How infectious and lethal is this Coronavirus COVID-19 compared to regular “flu”?

February 28, 2020- by Steven E. Greer, MD

Just published online in the NEJM is a report with the death rates in China from coronavirus, which are only 1.4%. However, that rate is greatly inflated due to the lack of accounting for those who are asymptomatic and never tested.

In the accompanying editorial, Anthony Fauci, MD, the head of the infectious disease division at the NIH, wrote, “On the basis of a case definition requiring a diagnosis of pneumonia, the currently reported case fatality rate is approximately 2%. In another article in the Journal, Guan et al. report mortality of 1.4% among 1099 patients with laboratory-confirmed Covid-19; these patients had a wide spectrum of disease severity.

If one assumes that the number of asymptomatic or minimally symptomatic cases is several times as high as the number of reported cases, the case fatality rate may be considerably less than 1%. This suggests that the overall clinical consequences of Covid-19 may ultimately be more akin to those of a severe seasonal influenza (which has a case fatality rate of approximately 0.1%) or a pandemic influenza (similar to those in 1957 and 1968) rather than a disease similar to SARS or MERS, which have had case fatality rates of 9 to 10% and 36%, respectively.”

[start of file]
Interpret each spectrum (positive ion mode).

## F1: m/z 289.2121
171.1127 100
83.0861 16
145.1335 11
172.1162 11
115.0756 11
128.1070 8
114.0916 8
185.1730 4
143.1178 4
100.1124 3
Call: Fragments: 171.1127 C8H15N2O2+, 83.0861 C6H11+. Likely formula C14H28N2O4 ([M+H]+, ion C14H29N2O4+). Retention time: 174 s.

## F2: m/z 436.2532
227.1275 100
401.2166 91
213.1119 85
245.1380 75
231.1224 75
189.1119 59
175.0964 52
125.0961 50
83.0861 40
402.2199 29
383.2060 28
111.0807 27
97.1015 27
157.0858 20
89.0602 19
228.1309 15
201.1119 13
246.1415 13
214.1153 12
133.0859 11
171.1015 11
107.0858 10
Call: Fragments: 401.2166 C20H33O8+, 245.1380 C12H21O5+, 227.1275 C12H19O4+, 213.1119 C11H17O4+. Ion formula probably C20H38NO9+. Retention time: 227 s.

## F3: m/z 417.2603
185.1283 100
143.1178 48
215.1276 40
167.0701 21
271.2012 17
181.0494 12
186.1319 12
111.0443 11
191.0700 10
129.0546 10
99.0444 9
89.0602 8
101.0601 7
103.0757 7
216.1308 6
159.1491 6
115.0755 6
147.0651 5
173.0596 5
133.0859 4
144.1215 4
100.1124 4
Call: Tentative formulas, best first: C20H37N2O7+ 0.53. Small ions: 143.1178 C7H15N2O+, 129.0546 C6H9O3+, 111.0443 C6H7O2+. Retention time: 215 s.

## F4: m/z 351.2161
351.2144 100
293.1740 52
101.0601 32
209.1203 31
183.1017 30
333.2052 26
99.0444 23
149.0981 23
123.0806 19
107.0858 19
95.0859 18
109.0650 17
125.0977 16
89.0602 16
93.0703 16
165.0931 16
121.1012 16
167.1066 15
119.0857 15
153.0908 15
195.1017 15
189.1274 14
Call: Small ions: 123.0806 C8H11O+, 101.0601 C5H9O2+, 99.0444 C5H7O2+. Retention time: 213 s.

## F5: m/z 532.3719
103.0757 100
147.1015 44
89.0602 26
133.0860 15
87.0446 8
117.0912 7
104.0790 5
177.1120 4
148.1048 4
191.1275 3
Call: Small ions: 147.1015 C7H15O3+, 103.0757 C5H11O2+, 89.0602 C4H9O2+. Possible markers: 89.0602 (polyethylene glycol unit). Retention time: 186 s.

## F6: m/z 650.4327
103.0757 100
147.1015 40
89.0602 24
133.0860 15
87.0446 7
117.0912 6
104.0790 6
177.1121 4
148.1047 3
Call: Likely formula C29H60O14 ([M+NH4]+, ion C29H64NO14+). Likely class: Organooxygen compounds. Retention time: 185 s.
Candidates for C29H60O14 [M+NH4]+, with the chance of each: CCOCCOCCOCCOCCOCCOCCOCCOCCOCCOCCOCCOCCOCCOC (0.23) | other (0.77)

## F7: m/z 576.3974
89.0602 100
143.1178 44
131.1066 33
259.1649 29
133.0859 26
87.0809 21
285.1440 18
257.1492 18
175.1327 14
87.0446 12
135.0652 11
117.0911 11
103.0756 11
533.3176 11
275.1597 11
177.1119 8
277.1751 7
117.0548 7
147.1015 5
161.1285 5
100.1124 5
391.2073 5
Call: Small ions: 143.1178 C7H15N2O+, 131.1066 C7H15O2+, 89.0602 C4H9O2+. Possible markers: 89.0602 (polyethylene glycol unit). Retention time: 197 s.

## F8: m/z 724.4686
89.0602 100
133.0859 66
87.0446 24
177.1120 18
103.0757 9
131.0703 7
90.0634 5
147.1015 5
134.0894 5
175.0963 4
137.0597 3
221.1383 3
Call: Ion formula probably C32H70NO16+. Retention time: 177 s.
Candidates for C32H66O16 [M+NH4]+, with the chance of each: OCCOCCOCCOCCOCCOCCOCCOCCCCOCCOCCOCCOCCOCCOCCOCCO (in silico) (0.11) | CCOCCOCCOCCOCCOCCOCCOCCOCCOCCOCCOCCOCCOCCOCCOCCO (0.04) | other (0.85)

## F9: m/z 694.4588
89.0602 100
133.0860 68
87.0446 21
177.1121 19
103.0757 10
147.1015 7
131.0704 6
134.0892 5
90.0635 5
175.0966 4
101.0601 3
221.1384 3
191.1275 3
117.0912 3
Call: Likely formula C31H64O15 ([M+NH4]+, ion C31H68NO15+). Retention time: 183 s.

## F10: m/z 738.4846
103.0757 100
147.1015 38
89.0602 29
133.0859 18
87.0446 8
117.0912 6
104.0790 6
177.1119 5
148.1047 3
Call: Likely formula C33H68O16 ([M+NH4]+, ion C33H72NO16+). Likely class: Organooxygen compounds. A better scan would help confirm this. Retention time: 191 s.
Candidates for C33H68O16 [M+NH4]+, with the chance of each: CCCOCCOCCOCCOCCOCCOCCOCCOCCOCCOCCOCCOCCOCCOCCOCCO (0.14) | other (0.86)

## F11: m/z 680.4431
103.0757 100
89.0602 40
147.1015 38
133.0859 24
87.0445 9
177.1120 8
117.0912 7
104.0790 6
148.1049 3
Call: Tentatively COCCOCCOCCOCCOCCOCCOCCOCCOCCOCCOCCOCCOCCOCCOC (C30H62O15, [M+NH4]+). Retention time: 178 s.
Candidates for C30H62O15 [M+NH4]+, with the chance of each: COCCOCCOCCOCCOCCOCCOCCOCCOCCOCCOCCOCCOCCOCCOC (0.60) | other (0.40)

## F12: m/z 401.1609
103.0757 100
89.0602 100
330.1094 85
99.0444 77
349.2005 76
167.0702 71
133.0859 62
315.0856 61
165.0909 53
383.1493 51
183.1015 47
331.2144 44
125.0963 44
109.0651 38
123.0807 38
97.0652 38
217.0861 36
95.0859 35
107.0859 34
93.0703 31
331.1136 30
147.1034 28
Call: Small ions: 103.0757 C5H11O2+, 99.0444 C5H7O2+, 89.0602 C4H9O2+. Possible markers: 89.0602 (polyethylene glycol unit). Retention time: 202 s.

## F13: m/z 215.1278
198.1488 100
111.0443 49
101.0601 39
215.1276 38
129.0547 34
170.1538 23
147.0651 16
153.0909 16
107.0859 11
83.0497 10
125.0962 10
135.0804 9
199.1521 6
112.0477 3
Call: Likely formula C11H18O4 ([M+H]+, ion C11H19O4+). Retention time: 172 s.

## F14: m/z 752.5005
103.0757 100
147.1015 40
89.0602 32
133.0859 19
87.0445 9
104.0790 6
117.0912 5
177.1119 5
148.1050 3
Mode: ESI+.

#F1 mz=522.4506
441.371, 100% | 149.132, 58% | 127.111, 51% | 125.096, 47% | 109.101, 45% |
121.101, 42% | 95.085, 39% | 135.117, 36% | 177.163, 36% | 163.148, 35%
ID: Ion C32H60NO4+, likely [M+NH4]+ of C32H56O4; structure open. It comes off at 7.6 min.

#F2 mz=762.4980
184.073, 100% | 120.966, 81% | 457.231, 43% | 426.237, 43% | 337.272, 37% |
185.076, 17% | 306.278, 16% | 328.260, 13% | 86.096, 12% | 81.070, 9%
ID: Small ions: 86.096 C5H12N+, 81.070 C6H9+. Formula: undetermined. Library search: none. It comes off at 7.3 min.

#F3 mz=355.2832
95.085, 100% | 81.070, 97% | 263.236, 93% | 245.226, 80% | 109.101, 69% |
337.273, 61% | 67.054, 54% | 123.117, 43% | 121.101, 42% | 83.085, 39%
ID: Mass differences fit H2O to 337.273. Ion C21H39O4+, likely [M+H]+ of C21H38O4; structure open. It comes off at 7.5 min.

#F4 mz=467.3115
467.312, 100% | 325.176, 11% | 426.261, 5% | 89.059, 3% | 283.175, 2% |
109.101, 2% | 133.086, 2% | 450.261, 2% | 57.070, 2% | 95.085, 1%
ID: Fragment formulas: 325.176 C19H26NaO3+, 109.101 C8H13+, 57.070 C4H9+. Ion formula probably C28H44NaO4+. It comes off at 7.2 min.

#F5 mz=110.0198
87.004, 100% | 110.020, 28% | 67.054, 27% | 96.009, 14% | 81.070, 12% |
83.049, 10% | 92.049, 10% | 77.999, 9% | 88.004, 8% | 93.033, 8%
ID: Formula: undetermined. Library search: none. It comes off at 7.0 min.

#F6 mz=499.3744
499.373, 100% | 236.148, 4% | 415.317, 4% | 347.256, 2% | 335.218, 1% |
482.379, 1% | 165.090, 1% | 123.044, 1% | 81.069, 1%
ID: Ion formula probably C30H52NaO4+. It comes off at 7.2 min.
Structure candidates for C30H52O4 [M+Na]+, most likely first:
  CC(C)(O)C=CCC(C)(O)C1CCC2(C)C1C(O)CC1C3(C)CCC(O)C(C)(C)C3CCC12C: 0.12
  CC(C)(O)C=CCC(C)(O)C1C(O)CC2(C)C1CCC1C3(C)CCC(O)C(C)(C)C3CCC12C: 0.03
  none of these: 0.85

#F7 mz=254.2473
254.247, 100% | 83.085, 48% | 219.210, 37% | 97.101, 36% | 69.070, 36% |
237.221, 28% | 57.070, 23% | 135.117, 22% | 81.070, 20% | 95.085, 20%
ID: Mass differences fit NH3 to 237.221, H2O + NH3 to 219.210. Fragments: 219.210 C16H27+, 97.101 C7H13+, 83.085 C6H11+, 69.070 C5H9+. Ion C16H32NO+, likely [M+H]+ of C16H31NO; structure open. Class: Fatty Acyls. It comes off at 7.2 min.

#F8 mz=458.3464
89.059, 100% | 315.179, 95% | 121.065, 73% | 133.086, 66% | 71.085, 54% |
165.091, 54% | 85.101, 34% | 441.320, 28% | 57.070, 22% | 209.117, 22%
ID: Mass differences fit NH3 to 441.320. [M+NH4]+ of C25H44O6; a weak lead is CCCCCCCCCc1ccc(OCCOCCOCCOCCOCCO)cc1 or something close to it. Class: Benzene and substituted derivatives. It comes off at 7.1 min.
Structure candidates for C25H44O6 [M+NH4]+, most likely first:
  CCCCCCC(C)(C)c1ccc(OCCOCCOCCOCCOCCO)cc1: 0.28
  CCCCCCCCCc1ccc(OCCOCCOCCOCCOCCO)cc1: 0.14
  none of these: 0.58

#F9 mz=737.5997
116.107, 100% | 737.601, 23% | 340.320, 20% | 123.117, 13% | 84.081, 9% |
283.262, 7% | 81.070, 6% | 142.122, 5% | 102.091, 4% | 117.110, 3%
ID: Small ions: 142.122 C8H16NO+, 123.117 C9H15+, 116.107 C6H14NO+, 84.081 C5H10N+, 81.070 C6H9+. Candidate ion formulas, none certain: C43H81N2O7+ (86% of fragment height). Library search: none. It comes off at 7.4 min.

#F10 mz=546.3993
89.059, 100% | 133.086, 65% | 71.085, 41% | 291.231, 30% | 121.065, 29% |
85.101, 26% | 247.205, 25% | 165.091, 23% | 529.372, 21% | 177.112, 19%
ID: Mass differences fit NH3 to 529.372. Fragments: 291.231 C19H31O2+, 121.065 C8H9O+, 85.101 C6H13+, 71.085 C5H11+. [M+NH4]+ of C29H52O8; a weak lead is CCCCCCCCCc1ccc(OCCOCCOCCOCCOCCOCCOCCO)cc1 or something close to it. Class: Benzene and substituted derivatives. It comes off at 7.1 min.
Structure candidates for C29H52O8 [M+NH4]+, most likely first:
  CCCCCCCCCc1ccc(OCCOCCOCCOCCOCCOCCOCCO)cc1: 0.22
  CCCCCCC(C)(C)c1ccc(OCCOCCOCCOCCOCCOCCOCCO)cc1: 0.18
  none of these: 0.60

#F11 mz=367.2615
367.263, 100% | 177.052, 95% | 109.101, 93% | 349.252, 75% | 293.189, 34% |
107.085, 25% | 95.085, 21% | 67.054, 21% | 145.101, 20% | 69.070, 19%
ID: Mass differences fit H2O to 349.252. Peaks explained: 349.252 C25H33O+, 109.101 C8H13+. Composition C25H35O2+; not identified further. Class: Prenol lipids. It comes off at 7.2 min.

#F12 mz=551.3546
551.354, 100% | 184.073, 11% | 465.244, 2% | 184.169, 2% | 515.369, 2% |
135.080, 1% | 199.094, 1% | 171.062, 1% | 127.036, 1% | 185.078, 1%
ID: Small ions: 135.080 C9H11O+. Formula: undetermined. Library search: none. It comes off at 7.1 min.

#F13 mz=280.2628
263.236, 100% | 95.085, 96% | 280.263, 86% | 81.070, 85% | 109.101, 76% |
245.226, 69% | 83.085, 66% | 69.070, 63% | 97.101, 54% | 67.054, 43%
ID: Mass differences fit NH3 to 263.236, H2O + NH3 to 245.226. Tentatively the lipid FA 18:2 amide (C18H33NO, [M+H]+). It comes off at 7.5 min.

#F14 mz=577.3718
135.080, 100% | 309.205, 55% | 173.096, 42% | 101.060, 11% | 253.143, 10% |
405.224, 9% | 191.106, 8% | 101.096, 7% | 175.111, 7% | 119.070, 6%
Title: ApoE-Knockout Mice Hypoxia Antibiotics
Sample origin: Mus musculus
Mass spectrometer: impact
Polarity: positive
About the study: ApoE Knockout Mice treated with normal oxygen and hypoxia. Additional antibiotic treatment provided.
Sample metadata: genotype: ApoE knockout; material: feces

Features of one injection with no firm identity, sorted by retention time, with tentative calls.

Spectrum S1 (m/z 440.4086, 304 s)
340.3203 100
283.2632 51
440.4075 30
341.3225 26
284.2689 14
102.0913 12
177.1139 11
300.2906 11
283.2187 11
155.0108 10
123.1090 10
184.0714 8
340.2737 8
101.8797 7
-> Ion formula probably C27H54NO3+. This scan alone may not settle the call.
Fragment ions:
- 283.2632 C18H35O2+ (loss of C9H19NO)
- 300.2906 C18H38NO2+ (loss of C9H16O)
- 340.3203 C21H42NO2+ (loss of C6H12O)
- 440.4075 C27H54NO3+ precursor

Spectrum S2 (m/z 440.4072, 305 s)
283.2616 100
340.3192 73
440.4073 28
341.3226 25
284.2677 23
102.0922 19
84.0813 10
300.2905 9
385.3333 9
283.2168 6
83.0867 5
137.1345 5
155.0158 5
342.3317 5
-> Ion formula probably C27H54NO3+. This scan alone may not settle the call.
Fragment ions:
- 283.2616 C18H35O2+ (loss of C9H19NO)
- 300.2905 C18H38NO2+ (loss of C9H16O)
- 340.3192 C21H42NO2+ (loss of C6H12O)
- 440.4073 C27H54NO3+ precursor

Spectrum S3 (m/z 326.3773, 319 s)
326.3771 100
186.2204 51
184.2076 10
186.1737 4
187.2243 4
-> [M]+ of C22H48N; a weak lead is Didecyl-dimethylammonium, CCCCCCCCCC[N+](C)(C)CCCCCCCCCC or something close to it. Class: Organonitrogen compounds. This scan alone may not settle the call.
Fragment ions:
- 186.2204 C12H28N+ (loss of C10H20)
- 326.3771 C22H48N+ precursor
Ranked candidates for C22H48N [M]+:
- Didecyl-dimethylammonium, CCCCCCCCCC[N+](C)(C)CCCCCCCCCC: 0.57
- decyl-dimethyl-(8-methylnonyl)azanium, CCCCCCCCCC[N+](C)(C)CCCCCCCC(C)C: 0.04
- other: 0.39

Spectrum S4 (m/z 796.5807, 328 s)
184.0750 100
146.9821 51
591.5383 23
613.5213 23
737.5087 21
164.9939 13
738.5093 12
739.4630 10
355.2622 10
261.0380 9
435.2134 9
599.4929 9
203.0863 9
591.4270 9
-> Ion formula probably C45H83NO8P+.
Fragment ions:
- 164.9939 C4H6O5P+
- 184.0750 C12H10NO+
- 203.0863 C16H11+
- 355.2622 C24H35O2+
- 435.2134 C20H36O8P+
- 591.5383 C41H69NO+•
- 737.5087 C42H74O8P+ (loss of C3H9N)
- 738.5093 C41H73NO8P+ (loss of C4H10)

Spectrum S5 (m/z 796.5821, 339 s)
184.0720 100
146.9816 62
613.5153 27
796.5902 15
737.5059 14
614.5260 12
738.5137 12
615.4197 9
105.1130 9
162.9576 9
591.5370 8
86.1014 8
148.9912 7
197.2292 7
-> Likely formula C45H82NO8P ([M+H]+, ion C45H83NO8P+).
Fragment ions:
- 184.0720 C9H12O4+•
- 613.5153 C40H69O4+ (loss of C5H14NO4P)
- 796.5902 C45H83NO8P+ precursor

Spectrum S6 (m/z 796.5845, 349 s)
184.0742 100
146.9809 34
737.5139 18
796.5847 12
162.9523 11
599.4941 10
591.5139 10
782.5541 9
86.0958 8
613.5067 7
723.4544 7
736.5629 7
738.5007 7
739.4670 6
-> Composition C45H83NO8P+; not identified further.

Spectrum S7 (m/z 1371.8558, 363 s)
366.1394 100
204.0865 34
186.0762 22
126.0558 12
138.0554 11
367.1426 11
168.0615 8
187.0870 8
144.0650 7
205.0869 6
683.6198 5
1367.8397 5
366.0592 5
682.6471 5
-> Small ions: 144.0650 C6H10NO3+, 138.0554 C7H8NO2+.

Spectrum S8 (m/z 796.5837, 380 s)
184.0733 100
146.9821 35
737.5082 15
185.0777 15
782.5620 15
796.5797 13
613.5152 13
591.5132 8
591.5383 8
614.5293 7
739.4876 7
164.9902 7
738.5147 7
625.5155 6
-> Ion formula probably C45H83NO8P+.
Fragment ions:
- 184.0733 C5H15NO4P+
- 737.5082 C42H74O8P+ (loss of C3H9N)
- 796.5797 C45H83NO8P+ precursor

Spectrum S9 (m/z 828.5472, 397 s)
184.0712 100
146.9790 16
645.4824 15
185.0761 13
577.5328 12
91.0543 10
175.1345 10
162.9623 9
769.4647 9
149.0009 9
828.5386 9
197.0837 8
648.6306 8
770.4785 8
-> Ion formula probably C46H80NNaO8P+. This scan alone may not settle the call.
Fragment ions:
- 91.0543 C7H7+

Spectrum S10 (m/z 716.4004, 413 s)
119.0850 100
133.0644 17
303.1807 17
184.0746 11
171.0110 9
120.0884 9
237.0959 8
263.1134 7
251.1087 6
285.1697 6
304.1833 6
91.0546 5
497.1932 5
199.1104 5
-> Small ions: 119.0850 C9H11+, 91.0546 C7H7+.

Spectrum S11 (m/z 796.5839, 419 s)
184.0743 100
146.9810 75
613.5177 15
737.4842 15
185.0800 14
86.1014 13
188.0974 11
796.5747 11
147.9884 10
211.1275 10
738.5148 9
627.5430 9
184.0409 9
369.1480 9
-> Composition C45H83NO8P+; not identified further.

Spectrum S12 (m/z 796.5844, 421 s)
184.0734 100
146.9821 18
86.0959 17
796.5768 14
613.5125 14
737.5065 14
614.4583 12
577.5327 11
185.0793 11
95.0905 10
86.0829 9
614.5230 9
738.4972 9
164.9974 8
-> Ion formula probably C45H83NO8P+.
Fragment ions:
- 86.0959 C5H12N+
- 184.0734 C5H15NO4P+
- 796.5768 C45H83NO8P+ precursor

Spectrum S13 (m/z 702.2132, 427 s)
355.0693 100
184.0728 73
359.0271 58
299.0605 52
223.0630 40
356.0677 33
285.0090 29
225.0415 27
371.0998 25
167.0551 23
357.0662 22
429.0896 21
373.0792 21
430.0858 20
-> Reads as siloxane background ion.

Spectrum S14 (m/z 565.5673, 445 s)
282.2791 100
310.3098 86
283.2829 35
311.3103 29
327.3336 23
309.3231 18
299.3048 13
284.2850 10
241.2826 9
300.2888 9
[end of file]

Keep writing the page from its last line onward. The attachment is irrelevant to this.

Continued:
This coronavirus threat is being greatly hyped for two reasons: A) It drives TV ratings, just like the hyping of weather storms does, and B) The far-left is trying to politicize it and tag Trump as the cause of a pandemic. In reality, the coronavirus threat is not worse than a normal influenza pandemic. It is not like SARS, Zika, Ebola, measles, small pox, etc.. (see also my Newsmax TV discussion above).

Interestingly, the president is considering using the War Powers Act to force companies to make face masks or any other product we need. I suggested that yesterday when I discussed medications that can or will be able to treat coronavirus.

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Update March 3, 2020

 

This entry was posted in - NEJM, CDC, Congress, FDA, Infectious disease, Internal Medicine, NIH, Pediatrics, Primary care medicine, Pulmonology. Bookmark the permalink.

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